One More Step Toward 2018 Emoji List

Jeremy Burge:

Unicode last night announced the beta version of next year's emoji release.

This beta release marks one step closer to toward a softball emoji, as well as a cupcake, redheads, bagel or kangaroo. If they make the final cut, that is.

Other emoji candidates in the beta include a teddy bear, mango, party face, skateboard, and spool of thread.

Unfortunately, the proposed emoji that caused a controversy within the Unicode Consortium – the frowning pile of poo – didn't make the cut for next year. The list isn't finalized yet (it'll be in early 2018), but I already see the party face emoji as a potential new favorite.

Also worth noting: there's a proposal to add support for changing the direction of emoji. If accepted, I wonder if Apple could add a "direction picker" to the existing emoji skin tone menu.


iOS 11.1 Autocorrect Bug Explained

Jeremy Burge at Emojipedia explains what’s happening when iOS 11.1 replaces the letter 'I' with an 'A' followed by '⍰':

What's really going on is that the letter "I" is being appended with an invisible character known as Variation Selector 16 when auto-correct kicks in.
This VS-16 character is intended to be used to make the previous character have emoji appearance.1 When used in conjunction with the letter "I" it displays in some apps as "A ⍰".

The correct behaviour should be to ignore the invisible variation selector if the previous character doesn't have an emoji version.

The bug, which was a hot topic on Twitter over the weekend, only affects some users. Until a software update is issued by Apple to fix the issue, the company recommends setting up a text replacement rule that replaces a capital ‘I’ with a lower case ‘i’ as a workaround.

  1. eg: Snowman Without Snow is an old Unicode character ☃ but if you append Variation Selector 16 you get the emojified version: ⛄ ↩︎

Controversy Surrounds Proposed Frowning Pile of Poo Emoji

There’s a debate raging in the halls of the Unicode Consortium, and the fate of creative expression hangs in the balance. Okay, maybe that’s a bit of an overstatement, but the same could be said of some of the concerns raised in the dispute over the ‘Frowning Pile of Poo’ emoji. The unhappy pile, depicted above in an Emojipedia mockup, is under consideration for inclusion in the emoji lexicon alongside the happier version next fall, which has some Consortium members steaming mad.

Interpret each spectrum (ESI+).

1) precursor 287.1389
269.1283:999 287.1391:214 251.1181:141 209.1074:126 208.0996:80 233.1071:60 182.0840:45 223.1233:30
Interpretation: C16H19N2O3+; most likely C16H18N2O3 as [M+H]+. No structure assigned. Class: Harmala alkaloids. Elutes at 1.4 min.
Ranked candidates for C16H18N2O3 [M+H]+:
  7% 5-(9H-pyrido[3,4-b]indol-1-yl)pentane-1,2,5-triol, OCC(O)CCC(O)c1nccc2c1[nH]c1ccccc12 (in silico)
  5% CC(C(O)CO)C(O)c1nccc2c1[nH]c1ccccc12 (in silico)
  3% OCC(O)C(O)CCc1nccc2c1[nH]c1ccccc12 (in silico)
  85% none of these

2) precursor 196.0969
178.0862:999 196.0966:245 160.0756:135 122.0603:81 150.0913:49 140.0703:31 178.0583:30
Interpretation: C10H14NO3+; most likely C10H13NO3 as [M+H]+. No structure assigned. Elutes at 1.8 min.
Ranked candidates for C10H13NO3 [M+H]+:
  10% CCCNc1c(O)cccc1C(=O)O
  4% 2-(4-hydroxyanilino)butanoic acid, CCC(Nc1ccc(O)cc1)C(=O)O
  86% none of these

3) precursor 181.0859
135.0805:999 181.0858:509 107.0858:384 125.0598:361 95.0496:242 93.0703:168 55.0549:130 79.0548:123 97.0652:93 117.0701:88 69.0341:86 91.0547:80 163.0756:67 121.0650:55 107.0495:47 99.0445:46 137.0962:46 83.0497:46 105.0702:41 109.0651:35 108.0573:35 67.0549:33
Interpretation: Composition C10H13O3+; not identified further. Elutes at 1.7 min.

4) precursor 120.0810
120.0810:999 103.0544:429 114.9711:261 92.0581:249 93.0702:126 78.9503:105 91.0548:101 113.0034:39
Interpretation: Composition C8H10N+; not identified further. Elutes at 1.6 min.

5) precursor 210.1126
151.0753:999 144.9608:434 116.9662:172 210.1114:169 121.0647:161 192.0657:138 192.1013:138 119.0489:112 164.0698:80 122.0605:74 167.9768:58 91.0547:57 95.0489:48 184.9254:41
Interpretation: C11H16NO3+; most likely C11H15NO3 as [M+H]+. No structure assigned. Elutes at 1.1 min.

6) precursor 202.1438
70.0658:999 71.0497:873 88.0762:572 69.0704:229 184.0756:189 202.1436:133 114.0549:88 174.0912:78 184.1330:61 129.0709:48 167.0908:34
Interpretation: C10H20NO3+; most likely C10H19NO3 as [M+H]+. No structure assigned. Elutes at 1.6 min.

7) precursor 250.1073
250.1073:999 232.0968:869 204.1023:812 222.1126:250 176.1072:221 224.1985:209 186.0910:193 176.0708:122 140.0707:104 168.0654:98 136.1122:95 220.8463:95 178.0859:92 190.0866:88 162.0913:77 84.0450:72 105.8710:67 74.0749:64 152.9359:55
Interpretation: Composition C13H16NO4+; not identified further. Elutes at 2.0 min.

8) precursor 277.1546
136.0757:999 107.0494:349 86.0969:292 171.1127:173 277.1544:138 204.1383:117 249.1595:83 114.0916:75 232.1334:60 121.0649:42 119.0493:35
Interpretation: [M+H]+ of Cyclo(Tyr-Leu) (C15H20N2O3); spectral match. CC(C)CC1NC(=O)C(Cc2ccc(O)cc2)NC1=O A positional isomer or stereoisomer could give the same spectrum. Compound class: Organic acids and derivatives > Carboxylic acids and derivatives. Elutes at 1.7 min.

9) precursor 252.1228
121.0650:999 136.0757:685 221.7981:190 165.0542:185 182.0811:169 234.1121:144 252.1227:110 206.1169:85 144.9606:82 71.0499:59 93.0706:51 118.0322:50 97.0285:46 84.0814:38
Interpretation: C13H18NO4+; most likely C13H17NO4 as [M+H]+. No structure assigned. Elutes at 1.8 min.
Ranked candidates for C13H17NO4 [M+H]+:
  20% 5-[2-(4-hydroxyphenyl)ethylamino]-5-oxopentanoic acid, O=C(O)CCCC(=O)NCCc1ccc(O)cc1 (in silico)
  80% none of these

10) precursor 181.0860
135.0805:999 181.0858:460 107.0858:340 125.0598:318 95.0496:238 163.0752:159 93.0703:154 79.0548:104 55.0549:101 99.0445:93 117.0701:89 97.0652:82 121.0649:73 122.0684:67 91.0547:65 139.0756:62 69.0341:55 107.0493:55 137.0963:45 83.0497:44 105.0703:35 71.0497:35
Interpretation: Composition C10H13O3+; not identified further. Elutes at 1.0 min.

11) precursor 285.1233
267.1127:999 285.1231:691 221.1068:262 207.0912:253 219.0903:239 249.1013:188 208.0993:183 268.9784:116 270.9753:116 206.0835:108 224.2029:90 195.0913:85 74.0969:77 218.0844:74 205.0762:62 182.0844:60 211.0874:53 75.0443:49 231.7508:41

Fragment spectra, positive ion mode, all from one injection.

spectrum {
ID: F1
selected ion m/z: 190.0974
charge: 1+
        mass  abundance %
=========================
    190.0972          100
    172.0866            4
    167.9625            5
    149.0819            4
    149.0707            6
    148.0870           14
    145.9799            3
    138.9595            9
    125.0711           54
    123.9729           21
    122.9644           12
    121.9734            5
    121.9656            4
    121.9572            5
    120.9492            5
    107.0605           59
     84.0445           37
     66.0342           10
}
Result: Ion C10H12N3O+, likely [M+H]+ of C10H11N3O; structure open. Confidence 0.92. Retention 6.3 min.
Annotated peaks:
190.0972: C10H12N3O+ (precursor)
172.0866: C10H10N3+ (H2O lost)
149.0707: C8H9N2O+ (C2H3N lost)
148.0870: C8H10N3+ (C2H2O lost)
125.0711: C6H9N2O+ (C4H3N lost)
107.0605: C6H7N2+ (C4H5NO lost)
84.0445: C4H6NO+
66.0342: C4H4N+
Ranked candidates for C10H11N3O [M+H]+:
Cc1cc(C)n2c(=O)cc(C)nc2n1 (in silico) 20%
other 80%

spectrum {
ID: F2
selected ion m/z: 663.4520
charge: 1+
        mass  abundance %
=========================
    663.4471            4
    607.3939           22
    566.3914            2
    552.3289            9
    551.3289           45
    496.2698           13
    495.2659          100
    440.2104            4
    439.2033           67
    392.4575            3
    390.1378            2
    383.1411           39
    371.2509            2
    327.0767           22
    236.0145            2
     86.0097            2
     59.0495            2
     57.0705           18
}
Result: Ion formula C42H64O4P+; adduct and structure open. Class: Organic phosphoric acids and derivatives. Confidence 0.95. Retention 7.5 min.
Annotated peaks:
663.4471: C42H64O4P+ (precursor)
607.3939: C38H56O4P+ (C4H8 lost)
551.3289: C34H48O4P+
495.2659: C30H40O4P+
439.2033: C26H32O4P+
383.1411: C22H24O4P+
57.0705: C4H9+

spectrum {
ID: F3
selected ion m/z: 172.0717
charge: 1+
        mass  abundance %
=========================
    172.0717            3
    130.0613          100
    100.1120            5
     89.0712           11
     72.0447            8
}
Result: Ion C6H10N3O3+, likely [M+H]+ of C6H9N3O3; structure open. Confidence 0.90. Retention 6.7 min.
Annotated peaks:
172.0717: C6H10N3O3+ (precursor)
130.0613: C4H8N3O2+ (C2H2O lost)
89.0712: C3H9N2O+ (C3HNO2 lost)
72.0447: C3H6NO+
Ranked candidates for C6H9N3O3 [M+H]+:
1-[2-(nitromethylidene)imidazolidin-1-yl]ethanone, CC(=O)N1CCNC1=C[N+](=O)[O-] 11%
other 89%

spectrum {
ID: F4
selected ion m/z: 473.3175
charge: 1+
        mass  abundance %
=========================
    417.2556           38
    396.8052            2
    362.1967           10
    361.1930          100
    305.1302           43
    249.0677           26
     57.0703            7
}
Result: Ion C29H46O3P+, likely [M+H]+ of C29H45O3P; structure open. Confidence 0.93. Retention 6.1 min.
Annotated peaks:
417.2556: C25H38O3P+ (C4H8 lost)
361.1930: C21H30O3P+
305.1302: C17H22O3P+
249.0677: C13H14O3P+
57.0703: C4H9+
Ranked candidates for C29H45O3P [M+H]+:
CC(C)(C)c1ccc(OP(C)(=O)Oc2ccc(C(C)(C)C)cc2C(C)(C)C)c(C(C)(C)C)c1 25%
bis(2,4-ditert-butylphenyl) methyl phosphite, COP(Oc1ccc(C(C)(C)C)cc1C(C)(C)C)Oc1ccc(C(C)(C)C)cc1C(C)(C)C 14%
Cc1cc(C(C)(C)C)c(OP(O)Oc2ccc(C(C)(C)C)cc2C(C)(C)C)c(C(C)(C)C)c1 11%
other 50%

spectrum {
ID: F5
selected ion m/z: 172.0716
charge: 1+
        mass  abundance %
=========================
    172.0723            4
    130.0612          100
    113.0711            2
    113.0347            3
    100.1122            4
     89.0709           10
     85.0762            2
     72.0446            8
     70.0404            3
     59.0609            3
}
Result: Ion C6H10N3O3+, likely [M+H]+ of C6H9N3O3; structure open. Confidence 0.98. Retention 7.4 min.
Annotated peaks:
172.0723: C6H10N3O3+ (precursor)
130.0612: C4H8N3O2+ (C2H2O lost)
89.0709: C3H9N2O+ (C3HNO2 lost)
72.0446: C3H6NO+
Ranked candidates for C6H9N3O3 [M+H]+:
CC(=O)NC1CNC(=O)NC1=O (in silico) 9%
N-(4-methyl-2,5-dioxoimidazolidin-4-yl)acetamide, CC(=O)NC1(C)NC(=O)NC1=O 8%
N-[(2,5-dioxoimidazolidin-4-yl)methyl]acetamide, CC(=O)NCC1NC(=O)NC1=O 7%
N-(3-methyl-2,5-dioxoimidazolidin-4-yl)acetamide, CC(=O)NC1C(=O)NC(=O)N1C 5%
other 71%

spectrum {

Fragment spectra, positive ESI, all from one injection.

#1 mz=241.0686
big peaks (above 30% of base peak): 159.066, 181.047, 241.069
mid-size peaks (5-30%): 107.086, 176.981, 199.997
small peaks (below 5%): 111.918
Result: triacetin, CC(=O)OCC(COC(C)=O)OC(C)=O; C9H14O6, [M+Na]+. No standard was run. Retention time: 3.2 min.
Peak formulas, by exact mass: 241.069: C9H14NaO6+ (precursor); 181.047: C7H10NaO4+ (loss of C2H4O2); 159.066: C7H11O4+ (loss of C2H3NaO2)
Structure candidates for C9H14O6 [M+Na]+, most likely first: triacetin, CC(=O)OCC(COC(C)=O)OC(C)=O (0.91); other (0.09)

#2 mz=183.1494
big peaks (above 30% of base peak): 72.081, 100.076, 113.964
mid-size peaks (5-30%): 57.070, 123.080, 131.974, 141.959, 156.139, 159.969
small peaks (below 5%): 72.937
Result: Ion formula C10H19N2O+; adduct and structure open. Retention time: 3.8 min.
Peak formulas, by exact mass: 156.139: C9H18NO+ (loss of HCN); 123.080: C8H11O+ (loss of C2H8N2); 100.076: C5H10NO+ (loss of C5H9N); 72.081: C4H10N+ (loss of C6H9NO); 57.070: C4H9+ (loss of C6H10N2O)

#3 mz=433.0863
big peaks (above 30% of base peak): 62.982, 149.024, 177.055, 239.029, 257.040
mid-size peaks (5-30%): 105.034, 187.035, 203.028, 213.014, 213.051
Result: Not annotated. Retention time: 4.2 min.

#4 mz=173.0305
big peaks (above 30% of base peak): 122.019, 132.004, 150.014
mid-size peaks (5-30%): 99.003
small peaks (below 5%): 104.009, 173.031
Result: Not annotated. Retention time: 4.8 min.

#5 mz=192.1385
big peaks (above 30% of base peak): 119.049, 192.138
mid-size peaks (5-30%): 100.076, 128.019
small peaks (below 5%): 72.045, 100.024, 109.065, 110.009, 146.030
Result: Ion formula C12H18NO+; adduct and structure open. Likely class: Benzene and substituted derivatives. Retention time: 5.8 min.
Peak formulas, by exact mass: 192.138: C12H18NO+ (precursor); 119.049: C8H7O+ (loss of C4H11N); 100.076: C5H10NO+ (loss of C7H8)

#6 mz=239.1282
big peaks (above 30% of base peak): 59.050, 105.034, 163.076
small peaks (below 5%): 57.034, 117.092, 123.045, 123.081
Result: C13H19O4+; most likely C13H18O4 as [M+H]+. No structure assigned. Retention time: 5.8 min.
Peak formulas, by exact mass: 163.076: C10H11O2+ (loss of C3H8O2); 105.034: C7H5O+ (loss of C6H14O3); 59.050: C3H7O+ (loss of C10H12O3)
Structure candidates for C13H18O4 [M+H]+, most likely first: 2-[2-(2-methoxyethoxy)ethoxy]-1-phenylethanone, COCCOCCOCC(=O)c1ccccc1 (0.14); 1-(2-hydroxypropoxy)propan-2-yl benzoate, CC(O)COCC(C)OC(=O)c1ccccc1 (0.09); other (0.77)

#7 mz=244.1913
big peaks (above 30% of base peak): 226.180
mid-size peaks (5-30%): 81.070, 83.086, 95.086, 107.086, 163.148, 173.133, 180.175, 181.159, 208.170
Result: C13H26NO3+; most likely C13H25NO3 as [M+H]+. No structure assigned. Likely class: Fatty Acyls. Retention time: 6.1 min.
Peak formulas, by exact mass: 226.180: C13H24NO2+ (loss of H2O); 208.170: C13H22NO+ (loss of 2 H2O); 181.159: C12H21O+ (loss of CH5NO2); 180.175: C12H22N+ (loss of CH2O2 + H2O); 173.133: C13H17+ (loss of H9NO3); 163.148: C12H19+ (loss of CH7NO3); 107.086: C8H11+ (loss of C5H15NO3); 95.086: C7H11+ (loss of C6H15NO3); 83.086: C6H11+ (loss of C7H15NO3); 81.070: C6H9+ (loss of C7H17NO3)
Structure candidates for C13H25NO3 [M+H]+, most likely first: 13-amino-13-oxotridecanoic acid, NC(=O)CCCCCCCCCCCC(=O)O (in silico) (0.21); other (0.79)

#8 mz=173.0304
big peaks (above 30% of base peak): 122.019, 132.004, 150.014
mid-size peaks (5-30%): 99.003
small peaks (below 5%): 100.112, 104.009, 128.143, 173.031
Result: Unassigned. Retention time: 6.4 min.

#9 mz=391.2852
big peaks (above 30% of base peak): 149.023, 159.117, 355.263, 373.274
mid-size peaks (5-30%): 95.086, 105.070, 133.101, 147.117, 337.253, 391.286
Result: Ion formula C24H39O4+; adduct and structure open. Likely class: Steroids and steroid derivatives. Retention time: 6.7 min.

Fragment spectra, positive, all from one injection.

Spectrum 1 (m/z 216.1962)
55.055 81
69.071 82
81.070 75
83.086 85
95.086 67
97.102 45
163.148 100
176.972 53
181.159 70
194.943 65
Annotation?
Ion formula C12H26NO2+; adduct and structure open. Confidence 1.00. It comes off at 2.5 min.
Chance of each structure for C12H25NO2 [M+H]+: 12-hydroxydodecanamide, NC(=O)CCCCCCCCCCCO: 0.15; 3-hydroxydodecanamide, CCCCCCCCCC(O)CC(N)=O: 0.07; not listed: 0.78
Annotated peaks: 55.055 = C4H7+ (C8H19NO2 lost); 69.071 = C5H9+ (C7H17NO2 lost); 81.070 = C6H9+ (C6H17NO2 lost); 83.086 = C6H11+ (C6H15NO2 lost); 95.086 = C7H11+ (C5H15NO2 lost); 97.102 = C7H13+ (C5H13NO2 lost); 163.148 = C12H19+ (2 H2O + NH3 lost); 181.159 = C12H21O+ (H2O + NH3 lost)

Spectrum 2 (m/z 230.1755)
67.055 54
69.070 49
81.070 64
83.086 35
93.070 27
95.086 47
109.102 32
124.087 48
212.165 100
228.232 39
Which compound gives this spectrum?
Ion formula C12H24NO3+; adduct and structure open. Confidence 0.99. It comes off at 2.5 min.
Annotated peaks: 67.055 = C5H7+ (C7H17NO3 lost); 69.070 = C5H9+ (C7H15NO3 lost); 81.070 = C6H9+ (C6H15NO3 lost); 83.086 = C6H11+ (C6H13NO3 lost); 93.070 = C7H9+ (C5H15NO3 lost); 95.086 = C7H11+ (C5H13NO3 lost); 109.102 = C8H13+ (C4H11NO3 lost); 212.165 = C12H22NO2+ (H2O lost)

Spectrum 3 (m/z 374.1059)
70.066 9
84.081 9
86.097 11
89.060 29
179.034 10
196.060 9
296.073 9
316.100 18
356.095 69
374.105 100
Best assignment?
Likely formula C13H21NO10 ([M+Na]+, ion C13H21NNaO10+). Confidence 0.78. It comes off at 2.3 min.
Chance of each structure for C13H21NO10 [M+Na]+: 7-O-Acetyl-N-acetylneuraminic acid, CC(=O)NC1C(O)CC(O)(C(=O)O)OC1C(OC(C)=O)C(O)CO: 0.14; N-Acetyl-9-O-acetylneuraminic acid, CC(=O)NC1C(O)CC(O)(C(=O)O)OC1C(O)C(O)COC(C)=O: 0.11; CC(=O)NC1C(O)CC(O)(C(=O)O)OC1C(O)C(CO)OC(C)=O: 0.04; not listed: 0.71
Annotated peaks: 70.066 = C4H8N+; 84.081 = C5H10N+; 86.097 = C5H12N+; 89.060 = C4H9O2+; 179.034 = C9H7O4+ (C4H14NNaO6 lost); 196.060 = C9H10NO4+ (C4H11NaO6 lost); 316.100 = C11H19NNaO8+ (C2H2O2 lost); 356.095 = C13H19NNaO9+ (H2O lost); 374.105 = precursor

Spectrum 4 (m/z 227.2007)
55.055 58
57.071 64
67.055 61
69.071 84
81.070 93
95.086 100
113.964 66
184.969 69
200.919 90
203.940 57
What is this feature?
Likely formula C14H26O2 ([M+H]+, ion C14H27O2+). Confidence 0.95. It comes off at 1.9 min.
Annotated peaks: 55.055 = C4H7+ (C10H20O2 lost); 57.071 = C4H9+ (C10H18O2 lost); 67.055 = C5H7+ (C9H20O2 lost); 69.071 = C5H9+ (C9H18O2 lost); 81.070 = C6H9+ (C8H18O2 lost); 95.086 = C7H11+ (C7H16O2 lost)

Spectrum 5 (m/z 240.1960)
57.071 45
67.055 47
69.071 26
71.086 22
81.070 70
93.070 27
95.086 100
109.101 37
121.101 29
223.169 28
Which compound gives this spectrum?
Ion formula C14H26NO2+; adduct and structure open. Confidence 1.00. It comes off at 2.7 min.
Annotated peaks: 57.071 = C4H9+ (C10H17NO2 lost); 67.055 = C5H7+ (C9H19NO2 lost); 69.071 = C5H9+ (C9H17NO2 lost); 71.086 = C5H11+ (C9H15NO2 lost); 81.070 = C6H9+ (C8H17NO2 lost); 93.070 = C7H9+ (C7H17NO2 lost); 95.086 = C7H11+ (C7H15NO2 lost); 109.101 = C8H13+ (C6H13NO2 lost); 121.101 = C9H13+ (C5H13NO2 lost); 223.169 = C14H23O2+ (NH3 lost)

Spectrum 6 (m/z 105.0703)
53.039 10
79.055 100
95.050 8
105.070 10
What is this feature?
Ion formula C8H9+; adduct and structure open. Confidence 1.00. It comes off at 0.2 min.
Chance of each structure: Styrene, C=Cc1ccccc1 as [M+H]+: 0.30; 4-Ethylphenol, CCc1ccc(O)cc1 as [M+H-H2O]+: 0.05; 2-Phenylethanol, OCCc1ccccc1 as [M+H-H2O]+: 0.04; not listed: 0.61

BuzzFeed News published a story about the controversy today. Two typographers, Michael Everson and Andrew West, are leading the lobbying efforts against the frowning poo. Author Charlie Warzel reporting on a memo that Everson sent to the Consortium:

“Organic waste isn’t cute,” Everson wrote, aghast that the technical committee would even deign to consider additional excremoji. “It is bad enough that the Emoji Subcommittee came up with it, but it beggars belief that the Unicode Technical Committee actually approved it,” he wrote. Everson continued:

“The idea that our 5 committees would sanction further cute graphic characters based on this should embarrass absolutely everyone who votes yes on such an excrescence. Will we have a CRYING PILE OF POO next? PILE OF POO WITH TONGUE STICKING OUT? PILE OF POO WITH QUESTION MARKS FOR EYES? PILE OF POO WITH KARAOKE MIC? Will we have to encode a neutral FACELESS PILE OF POO?”

West penned a note to the Consortium voicing similar concerns.

It’s not clear yet what will become of ‘Frowning Pile of Poo.’ Final decisions on next year’s new emoji are still months away. One thing’s for sure though, form a committee, and literally, anything can become a drama.


Apple Previews Emoji Coming in iOS 11.1

On World Emoji Day, Apple provided a sneak peek at some of the emoji it was working on for iOS 11. Today, Apple revealed that the new emoji will debut in iOS 11.1:

Hundreds of new emoji, including more emotive smiley faces, gender-neutral characters, clothing options, food types, animals, mythical creatures and more, are coming to iPhone and iPad with iOS 11.1.

The first chance to try the new emoji will come in the second beta of iOS 11.1, which BuzzFeed News reports will be released on Monday, October 9th.


Apple Previews Emoji Coming to iOS 11, macOS High Sierra, and watchOS

Today marks the 4th annual World Emoji Day, which was started by Emojipedia to celebrate emoji. To mark the occasion, Apple has previewed its designs of the emoji approved as part of the Unicode 10 Standard that will be added to iOS, macOS, and watchOS later this year.

In addition, the Apple Podcasts Twitter account is tweeting emojified versions of the names of popular podcasts and iTunes Movies is featuring emojified movie titles.

For more on World Emoji Day and how it's being celebrated, check out its official website.